Review by C.J. Bunce

Every now and then a movie truly keeps you riveted to your seat.  You can usually bank on a movie co-starring Ethan Hawke to be good.  This year’s “coming of age, supernatural horror thriller” The Black Phone is much better than good.  It’s the best movie I’ve seen in a few years of any genre.  Following a brother in sister in a small Denver suburb in 1978 as the town is shocked by a criminal dubbed the Grabber, who is kidnapping and killing young boys, a few years before pictures of missing kids would be the subject of milk cartons across the nation.  Based on a Joe Hill short story, the subject matter is not something audiences are expected to be comfortable with, and yet the handling of it, as well as the incorporation of supernatural elements, makes for a movie as stunning as David Fincher’s Zodiac, grounded so much in reality anyone who lived through the era will certainly find elements from their own memories as director Scott Derrickson delivers one of the finest re-creations of the 1970s ever put on film.

Finney Blake is the brother, played expertly by 14-year-old Mason Thames (For All Mankind, Evel), he looks like every third friend you may have had back in 1978–an ordinary kid, playing little league baseball, with a sister who is not too much younger to still be his friend at school and at home.  His sister is Gwen, played by 13-year-old actress Madeleine McGraw (Bones, The Mitchells vs the Machines), who alone would be reason enough to watch the show.  In a word, she’s badass–a thoughtful, intelligent, determined, and brave character.

Besides helping her brother as he gets bullied at school, she has troubling dreams about the abducted kids, dreams too real to be overlooked.  She tells a teacher, who believes her and brings in the police–police who actually listen–but must face an alcoholic father who doesn’t want her to labeled as crazy, as apparently happened to her mother.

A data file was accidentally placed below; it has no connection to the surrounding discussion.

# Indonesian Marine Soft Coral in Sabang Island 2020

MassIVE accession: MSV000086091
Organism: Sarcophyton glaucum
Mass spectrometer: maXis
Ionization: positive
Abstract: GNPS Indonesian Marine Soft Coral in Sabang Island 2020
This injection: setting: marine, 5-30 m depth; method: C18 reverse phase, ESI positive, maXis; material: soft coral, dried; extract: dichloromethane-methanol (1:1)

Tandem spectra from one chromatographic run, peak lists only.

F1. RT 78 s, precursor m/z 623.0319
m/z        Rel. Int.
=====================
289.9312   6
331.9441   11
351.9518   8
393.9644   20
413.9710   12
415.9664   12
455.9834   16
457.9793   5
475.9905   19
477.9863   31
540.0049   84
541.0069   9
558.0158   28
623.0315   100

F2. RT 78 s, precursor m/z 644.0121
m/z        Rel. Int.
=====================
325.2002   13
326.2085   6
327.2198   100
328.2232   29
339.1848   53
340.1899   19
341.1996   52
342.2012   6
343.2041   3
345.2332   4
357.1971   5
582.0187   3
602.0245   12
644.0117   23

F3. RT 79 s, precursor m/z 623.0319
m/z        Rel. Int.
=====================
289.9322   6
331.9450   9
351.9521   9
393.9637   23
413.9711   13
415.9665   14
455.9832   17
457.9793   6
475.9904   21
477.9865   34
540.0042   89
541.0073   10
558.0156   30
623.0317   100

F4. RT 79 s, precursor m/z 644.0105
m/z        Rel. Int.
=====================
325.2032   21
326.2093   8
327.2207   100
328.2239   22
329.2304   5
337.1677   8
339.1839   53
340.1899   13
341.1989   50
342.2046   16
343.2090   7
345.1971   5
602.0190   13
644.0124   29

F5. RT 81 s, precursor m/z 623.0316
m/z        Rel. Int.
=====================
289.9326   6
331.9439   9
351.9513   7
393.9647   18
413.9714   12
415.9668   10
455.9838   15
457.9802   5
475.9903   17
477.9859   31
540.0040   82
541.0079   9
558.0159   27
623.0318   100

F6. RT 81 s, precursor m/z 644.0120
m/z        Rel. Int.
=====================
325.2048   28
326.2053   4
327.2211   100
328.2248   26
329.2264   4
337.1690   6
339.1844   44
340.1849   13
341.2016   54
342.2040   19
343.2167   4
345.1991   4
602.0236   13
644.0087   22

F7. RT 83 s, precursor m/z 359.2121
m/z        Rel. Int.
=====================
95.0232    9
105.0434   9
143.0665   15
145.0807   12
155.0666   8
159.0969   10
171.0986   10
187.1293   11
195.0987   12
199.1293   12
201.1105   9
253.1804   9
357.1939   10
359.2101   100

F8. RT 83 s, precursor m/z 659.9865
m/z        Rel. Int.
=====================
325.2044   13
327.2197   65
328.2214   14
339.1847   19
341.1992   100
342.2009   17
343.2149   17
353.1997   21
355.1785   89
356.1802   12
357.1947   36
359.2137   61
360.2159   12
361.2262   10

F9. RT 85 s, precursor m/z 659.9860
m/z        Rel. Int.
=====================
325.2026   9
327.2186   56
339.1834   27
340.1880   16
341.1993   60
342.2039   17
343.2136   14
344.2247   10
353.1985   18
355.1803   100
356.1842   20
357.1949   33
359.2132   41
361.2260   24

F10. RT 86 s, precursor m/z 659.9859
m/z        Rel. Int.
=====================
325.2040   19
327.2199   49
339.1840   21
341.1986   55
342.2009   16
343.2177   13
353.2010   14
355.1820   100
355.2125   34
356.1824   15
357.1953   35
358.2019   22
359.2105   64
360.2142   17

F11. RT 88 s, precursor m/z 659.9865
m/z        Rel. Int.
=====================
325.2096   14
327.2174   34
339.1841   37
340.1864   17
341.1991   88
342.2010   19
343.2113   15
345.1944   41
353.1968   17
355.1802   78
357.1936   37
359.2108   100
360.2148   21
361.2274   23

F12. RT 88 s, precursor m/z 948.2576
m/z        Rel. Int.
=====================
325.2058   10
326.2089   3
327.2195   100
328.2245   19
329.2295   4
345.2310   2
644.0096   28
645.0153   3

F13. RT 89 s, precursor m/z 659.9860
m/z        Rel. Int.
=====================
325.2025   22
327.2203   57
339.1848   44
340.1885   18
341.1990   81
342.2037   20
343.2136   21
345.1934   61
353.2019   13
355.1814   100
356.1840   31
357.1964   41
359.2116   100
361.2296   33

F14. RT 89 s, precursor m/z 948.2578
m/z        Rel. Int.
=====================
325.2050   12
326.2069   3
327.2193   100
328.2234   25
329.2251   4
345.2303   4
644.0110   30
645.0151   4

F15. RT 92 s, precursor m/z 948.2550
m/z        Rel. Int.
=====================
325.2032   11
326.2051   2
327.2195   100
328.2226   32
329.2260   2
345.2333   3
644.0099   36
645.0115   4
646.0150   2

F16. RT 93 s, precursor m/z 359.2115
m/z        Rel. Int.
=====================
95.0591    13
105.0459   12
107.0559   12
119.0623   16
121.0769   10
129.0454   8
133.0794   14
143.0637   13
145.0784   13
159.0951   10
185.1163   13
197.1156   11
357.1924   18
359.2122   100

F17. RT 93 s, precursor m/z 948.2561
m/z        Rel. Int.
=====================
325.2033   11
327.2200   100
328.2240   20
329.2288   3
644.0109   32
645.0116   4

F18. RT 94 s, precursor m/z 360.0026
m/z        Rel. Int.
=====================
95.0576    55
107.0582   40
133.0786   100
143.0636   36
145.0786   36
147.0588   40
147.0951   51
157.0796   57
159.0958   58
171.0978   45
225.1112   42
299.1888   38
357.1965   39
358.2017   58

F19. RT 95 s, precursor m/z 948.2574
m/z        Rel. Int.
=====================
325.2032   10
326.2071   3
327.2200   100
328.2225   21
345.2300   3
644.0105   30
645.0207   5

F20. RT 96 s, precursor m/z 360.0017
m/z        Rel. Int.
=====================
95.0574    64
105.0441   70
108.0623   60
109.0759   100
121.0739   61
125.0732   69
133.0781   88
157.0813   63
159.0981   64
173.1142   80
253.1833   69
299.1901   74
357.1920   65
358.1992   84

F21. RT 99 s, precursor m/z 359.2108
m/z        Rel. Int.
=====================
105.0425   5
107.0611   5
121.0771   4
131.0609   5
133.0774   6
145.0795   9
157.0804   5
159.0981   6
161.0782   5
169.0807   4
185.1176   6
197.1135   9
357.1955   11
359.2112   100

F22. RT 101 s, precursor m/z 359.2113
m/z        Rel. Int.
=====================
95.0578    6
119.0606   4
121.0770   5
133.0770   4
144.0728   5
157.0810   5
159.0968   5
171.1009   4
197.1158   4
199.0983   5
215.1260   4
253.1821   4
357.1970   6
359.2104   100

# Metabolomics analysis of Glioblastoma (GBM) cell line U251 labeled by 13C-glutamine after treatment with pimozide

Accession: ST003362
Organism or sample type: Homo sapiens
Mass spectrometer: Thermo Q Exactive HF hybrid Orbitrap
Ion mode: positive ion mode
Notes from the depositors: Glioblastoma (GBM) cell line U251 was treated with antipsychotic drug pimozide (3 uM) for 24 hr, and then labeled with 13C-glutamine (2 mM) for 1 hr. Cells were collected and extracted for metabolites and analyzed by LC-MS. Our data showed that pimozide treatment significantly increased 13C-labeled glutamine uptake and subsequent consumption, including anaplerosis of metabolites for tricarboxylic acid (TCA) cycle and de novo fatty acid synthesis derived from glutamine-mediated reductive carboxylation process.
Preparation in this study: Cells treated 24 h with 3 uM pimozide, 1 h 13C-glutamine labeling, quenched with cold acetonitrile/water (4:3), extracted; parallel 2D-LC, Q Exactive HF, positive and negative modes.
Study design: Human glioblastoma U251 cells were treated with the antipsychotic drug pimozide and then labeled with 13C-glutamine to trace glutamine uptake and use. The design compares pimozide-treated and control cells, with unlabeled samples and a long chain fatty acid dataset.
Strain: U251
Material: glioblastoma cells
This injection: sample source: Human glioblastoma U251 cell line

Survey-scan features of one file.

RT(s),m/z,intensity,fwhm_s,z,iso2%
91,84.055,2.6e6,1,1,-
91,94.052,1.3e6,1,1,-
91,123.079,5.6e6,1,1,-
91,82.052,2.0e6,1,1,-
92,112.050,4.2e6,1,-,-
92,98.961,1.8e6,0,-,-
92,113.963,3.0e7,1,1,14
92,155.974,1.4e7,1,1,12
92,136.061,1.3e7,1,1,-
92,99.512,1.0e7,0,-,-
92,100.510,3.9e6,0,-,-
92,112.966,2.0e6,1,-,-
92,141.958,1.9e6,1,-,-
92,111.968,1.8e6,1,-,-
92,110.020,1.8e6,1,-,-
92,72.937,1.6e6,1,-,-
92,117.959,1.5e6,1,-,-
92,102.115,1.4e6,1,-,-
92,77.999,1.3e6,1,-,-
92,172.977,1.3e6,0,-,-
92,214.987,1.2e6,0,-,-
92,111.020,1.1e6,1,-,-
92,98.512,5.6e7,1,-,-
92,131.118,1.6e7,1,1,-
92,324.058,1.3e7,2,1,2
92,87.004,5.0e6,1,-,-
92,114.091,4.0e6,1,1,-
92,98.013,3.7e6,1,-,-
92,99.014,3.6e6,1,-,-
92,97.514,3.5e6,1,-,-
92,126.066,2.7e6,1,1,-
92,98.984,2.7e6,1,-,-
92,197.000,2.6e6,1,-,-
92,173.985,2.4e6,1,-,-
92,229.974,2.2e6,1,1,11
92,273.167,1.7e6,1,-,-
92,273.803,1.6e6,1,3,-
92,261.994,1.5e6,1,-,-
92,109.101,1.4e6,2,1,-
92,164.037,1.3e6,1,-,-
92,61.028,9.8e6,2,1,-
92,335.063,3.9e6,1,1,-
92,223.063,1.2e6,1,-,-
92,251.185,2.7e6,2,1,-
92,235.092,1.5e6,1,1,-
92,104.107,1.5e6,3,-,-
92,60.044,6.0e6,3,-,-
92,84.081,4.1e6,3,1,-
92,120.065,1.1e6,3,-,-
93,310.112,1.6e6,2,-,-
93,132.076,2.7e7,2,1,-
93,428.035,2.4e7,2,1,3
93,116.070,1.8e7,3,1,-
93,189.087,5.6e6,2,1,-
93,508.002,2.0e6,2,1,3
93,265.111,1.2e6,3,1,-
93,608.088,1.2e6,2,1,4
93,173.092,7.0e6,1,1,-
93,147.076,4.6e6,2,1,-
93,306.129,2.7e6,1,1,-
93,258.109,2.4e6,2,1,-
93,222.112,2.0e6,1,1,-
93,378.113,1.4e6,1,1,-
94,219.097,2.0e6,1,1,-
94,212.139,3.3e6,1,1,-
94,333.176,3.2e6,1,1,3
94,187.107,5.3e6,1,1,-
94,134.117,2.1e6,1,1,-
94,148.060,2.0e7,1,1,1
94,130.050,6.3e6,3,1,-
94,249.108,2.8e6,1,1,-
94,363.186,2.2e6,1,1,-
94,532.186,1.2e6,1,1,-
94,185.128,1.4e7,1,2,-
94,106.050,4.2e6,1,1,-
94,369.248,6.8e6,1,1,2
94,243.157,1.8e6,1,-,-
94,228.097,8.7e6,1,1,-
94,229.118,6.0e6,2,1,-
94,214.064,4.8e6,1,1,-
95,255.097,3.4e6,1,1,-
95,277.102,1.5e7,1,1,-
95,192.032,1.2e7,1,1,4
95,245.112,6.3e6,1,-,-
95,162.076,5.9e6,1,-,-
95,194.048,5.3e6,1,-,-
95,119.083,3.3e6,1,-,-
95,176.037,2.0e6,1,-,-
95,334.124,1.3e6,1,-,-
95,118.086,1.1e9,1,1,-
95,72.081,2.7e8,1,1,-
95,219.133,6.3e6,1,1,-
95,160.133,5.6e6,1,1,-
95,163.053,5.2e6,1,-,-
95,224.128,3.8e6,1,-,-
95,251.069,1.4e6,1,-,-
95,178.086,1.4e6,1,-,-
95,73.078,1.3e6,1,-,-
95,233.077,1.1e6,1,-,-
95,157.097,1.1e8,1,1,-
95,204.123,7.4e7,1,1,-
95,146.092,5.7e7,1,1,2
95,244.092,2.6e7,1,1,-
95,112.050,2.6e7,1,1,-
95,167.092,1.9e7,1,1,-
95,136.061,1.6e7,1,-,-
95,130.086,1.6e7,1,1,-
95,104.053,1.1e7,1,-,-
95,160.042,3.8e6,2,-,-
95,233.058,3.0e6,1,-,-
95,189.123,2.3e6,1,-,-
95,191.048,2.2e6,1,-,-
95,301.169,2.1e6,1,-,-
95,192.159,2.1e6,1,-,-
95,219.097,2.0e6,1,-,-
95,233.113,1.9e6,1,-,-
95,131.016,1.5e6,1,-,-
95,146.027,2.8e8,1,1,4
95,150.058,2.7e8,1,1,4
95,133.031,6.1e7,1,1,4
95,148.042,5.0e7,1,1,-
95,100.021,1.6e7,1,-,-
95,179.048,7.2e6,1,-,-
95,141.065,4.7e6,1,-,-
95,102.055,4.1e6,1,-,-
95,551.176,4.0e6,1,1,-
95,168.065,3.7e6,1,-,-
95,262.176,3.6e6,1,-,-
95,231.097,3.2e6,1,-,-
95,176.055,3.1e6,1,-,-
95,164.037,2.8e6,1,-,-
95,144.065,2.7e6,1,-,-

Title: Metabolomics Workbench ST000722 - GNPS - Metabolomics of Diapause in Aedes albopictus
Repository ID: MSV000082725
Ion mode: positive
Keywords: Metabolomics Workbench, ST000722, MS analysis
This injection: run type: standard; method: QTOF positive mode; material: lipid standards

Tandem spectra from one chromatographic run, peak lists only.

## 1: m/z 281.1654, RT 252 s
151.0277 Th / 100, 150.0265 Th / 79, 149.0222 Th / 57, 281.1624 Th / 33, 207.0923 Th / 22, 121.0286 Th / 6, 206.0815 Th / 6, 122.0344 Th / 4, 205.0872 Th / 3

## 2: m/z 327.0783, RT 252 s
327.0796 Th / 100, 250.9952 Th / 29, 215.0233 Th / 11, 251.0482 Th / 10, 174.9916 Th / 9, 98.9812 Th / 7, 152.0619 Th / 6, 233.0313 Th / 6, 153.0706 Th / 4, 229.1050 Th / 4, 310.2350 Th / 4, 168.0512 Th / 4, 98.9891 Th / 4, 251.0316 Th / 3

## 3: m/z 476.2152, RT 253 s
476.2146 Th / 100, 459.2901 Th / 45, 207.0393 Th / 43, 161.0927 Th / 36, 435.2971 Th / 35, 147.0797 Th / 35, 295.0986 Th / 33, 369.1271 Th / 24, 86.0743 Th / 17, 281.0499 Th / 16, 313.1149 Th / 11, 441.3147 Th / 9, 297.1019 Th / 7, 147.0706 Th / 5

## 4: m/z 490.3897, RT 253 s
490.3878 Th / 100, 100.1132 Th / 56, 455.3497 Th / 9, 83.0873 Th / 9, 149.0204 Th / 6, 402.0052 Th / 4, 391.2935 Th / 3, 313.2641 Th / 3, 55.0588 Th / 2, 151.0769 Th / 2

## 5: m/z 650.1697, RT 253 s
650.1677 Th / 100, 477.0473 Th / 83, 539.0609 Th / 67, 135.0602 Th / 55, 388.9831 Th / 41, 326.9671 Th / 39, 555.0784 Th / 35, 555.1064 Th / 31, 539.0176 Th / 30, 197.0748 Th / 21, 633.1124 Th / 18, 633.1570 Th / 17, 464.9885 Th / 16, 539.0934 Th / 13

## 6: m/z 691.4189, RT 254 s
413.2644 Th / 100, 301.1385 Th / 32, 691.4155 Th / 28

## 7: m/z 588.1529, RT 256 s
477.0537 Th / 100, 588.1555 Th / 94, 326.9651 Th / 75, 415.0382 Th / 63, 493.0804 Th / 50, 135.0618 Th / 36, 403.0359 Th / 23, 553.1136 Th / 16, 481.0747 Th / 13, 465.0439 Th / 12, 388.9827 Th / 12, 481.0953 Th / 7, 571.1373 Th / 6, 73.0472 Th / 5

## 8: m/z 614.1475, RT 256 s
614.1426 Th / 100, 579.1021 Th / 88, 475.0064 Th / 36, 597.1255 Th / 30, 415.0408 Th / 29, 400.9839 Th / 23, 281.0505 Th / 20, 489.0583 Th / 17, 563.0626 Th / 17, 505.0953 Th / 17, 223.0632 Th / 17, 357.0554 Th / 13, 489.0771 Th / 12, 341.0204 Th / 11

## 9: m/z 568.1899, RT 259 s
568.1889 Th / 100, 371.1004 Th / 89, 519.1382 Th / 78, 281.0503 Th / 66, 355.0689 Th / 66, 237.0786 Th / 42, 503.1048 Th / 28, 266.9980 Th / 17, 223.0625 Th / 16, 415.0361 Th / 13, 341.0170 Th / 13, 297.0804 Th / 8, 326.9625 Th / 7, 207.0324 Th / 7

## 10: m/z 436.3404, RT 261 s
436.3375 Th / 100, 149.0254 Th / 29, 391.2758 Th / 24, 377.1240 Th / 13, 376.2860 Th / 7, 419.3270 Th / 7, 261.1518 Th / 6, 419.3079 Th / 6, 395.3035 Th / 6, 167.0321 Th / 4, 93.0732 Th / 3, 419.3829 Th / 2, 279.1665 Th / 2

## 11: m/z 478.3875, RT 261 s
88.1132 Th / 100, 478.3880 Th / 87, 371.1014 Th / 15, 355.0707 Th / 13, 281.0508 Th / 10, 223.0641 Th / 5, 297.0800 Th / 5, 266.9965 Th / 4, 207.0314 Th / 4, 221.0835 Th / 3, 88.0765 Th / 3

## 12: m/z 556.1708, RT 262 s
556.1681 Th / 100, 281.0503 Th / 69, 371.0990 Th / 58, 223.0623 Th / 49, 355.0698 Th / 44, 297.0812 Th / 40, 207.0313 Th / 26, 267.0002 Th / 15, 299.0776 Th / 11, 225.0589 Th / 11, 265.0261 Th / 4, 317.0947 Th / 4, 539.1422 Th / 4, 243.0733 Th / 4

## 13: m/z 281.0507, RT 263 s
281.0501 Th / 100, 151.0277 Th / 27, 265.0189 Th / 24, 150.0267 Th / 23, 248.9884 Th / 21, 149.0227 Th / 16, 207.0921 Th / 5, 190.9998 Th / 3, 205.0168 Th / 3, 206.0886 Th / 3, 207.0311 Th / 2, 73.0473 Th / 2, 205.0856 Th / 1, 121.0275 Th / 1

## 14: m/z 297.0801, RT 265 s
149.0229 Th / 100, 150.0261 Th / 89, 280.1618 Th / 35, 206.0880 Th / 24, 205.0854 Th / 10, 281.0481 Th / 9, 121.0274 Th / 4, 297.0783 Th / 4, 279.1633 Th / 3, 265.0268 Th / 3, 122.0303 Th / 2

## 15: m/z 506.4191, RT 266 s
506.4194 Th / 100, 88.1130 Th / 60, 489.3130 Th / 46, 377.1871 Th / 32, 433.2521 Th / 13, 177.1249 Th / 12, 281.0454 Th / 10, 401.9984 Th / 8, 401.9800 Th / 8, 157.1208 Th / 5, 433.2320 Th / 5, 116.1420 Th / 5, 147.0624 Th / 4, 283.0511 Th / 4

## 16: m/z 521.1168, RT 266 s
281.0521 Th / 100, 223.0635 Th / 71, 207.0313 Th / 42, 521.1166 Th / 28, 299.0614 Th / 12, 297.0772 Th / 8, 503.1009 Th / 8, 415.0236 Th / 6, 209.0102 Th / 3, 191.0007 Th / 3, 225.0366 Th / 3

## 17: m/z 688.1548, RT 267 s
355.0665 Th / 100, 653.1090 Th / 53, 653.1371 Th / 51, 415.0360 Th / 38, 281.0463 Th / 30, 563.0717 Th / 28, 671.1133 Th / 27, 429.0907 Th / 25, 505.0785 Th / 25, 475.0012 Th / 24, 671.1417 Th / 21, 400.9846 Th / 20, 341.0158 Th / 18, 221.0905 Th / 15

It may be the first time an alcoholic character is handled truthfully on film, too.  Usually a father who drinks too much and beats his kids with a belt is there to gin up sympathy for the victim, but that’s only part of this story.  Believably played here by Jeremy Davies (Twister, Lost, Sleepy Hollow, Twin Peaks) this father clearly cares about his kids.  He’s also a product of his time.  Why this dad drinks, and how he got that way, is more than slotting the alcoholic as the villain in any other tale.  But that’s only secondary to the main storylines.

Handled similarly well is the school bullying–the young actors beyond the leads are bright and well-cast.  Movies repeatedly try but never get the conditions and responses right.  Director Scott Derrickson gets its exactly right in The Black Phone.  Why do some kids fight?  Why does Finney choose not to fight?  That’s the important question in the story, and should put the film squarely onto your best coming-of-age movies list.

For those after a traditional horror movie, this isn’t for them.  It’s chilling and thrilling and has a bad guy in a creepy mask, and it has some brief gore, but the delivery is more anticipatory fear, psychological–the “be quiet or he’ll hear you,” “don’t look over your shoulder” variety.  Derrickson holds back on showing the depraved murders of a killer on the screen, which serves the film well.  And nobody wants to see Ethan Hawke in that kind of role anyway–his performance is smartly understated and he’s not particularly as scary as most horror villains.  This is not a police procedural, although the supportive detectives are a plus.  But it’s also not for kids, even if it’s not a typical Blumhouse horror show.

Do you recall the first time you watched Midnight Special or The Vast of Night?  The Black Phone is of similar simplicity, and similar jaw-dropping, raw punch.  It’s real enough you might as well add “historical drama” to the other adjectives since it gets the era and reaction to local crimes so right (the only thing it does inaccurately–necessarily for this story–is distance itself from the full horrors of its real-life crime counterparts).

Could this be a secret prequel to the TV series Medium?  A sister and brother with paranormal senses, inherited from a parent?  Probably not, but it fits.  What’s the scariest part?  Gwen riding her bike alone to find her brother, and anticipating Gwen’s next action at every turn.

Blending the sincerity of Super 8 with the tenor of Silver Bullet, the chills of The Little Girl Who Lives Down the Lane, and the pacing of Zodiac, the genre-bender The Black Phone is this year’s must-see film.  Catch The Black Phone now streaming on Peacock.  It’s also available via Prime Video and Vudu, and in a limited theatrical release.